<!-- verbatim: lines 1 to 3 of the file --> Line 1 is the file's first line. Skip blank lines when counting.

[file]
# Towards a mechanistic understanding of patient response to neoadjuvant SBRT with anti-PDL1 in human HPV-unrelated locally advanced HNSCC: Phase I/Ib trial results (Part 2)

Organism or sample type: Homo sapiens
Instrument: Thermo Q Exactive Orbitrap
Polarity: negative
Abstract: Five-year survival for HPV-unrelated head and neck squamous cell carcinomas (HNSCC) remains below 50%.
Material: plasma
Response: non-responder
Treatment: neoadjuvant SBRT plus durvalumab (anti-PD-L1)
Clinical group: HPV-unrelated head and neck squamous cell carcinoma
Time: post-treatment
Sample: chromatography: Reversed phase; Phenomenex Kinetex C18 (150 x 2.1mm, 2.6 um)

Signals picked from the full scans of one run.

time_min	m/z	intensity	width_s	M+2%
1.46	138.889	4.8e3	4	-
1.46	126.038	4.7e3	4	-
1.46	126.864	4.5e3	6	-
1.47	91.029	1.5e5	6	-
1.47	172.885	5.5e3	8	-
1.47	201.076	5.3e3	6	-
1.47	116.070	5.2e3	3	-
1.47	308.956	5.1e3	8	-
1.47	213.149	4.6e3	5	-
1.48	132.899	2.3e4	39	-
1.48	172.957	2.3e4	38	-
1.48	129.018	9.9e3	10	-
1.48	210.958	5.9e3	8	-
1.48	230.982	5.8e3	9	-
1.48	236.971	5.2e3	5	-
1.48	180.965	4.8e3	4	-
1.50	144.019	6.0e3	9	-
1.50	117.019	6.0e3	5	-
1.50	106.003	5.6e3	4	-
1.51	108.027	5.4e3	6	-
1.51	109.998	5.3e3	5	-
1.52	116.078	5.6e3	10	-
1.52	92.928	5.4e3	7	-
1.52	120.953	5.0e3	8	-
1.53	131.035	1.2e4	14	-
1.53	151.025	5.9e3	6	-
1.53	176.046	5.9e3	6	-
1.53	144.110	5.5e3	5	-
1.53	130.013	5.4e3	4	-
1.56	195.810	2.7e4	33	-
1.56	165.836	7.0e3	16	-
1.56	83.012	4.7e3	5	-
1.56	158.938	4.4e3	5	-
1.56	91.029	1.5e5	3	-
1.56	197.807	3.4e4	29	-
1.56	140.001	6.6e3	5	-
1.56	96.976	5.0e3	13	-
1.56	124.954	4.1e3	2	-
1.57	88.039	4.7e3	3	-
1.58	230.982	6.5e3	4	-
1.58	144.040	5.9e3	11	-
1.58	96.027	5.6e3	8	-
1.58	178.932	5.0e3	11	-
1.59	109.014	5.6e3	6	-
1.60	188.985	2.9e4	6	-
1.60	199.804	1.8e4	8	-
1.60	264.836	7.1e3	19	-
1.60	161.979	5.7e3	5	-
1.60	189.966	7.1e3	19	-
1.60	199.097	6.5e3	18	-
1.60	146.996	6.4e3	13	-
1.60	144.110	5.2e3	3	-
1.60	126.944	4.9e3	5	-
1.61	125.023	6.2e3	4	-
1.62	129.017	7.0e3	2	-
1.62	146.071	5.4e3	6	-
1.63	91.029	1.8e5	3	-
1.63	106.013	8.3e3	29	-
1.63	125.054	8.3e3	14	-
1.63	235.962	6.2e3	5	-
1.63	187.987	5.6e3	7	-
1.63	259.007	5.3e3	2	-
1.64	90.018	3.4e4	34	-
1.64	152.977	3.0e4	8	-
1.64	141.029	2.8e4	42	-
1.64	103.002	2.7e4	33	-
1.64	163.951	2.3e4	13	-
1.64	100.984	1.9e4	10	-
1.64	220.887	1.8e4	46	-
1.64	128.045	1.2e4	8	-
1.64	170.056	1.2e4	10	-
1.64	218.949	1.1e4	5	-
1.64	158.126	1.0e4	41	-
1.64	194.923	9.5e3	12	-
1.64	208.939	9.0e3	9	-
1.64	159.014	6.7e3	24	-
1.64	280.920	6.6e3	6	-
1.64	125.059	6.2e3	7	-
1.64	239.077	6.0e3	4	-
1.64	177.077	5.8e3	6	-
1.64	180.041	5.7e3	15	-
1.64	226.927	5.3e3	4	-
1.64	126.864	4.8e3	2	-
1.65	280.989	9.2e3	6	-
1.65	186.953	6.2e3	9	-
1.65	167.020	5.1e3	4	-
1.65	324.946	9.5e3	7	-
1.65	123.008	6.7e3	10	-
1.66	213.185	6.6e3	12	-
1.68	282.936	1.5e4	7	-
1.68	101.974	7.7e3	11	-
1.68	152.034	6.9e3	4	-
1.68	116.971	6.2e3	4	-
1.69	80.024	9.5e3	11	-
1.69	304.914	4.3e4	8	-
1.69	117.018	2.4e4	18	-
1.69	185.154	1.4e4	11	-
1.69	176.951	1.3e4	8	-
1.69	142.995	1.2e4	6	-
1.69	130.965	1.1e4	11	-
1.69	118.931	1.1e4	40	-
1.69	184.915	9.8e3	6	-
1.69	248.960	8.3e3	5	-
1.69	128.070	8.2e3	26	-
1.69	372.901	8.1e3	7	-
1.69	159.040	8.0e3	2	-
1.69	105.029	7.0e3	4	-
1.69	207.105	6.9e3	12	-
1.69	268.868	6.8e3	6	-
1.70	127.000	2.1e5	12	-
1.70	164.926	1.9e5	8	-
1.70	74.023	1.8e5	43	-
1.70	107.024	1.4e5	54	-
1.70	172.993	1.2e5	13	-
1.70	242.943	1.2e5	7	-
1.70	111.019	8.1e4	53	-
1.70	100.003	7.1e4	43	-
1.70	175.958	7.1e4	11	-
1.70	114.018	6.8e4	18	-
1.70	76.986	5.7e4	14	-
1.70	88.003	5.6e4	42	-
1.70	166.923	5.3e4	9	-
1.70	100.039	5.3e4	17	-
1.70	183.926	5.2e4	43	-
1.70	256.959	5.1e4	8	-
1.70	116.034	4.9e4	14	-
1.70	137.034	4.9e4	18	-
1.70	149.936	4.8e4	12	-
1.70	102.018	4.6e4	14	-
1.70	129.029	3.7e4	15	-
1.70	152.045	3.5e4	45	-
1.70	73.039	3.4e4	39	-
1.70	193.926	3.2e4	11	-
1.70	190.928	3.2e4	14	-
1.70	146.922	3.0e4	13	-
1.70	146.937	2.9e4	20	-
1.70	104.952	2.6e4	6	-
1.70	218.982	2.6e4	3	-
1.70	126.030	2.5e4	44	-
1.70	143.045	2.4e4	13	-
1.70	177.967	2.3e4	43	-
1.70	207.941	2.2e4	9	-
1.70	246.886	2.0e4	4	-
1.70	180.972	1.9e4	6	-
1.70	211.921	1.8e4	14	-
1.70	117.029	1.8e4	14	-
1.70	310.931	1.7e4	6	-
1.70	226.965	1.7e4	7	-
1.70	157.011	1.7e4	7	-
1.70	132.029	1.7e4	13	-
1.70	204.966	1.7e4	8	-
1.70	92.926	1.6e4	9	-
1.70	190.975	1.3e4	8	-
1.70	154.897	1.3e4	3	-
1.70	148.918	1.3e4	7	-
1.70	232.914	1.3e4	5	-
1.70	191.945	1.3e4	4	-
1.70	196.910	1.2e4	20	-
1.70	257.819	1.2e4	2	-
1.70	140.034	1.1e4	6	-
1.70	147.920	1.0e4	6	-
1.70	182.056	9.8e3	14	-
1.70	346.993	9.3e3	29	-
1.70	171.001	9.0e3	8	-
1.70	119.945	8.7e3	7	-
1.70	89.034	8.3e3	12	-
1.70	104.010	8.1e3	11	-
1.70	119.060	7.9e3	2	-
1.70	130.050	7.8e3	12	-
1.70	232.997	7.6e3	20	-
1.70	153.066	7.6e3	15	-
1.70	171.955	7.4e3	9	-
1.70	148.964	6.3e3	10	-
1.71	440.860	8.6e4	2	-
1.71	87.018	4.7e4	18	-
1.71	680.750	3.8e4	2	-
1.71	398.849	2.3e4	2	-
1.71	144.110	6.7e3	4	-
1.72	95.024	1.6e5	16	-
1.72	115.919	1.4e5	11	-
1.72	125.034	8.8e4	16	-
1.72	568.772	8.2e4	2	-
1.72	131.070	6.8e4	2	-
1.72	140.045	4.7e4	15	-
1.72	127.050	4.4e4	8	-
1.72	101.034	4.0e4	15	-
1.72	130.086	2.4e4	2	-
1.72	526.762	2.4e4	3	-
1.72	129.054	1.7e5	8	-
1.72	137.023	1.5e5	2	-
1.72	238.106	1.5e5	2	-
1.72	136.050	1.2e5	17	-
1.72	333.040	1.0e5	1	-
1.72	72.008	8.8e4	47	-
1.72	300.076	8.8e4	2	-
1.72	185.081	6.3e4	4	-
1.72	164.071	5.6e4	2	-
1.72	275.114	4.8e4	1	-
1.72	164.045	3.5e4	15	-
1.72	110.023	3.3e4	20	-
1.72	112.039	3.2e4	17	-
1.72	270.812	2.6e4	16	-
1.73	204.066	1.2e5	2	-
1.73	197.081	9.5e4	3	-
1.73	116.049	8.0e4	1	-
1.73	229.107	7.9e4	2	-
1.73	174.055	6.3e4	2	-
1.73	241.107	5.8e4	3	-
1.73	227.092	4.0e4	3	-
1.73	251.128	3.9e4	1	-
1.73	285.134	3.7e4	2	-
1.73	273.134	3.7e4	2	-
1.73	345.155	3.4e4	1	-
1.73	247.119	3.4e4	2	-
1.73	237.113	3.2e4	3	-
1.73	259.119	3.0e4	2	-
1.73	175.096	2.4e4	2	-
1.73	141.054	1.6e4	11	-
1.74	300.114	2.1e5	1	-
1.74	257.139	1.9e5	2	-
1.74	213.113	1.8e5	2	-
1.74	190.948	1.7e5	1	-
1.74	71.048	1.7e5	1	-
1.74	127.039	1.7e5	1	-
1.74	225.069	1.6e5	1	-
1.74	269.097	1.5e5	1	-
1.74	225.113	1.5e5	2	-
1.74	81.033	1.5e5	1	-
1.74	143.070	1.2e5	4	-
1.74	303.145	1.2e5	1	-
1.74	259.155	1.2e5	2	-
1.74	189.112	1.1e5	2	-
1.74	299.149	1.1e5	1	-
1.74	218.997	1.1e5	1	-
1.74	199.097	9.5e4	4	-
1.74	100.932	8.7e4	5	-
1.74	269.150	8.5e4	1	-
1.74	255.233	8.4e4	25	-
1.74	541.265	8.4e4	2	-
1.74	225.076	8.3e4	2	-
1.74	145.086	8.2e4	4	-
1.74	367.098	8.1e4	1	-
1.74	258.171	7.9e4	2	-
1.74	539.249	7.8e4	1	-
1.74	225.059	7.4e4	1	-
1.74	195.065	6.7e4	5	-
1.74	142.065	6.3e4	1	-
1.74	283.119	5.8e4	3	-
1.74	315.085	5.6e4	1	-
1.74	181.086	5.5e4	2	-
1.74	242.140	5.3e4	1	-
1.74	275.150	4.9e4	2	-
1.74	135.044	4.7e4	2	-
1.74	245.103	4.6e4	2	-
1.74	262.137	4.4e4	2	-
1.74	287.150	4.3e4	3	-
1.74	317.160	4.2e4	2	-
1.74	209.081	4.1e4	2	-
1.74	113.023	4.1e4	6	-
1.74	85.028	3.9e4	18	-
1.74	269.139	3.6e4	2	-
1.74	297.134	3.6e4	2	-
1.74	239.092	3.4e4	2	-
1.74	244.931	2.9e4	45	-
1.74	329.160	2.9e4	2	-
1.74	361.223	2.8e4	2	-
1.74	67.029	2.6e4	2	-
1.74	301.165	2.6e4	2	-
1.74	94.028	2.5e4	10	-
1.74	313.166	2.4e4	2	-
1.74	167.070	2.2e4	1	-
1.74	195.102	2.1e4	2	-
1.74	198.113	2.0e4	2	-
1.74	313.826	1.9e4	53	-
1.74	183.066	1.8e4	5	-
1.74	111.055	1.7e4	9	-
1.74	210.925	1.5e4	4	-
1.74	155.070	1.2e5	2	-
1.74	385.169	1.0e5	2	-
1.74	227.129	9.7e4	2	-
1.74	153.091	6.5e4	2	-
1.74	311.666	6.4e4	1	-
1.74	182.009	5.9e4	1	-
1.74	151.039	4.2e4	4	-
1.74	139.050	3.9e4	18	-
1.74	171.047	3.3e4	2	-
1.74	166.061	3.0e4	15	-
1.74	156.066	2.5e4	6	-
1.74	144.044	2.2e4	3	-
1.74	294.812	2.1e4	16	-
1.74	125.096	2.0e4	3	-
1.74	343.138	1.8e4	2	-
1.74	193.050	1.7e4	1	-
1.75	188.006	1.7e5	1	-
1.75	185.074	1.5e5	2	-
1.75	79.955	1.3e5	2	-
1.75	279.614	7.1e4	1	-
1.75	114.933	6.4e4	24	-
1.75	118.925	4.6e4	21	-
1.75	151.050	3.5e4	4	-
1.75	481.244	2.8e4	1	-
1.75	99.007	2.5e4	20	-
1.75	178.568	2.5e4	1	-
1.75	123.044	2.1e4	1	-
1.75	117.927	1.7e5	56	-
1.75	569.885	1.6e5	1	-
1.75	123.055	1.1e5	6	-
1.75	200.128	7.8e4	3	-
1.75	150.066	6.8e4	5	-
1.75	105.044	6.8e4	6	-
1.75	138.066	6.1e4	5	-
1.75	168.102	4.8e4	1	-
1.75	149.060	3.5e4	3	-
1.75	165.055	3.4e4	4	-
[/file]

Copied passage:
# Towards a mechanistic understanding of patient response to neoadjuvant SBRT with anti-PDL1 in human HPV-unrelated locally advanced HNSCC: Phase I/Ib trial results (Part 2)

Organism or sample type: Homo sapiens
Instrument: Thermo Q Exactive Orbitrap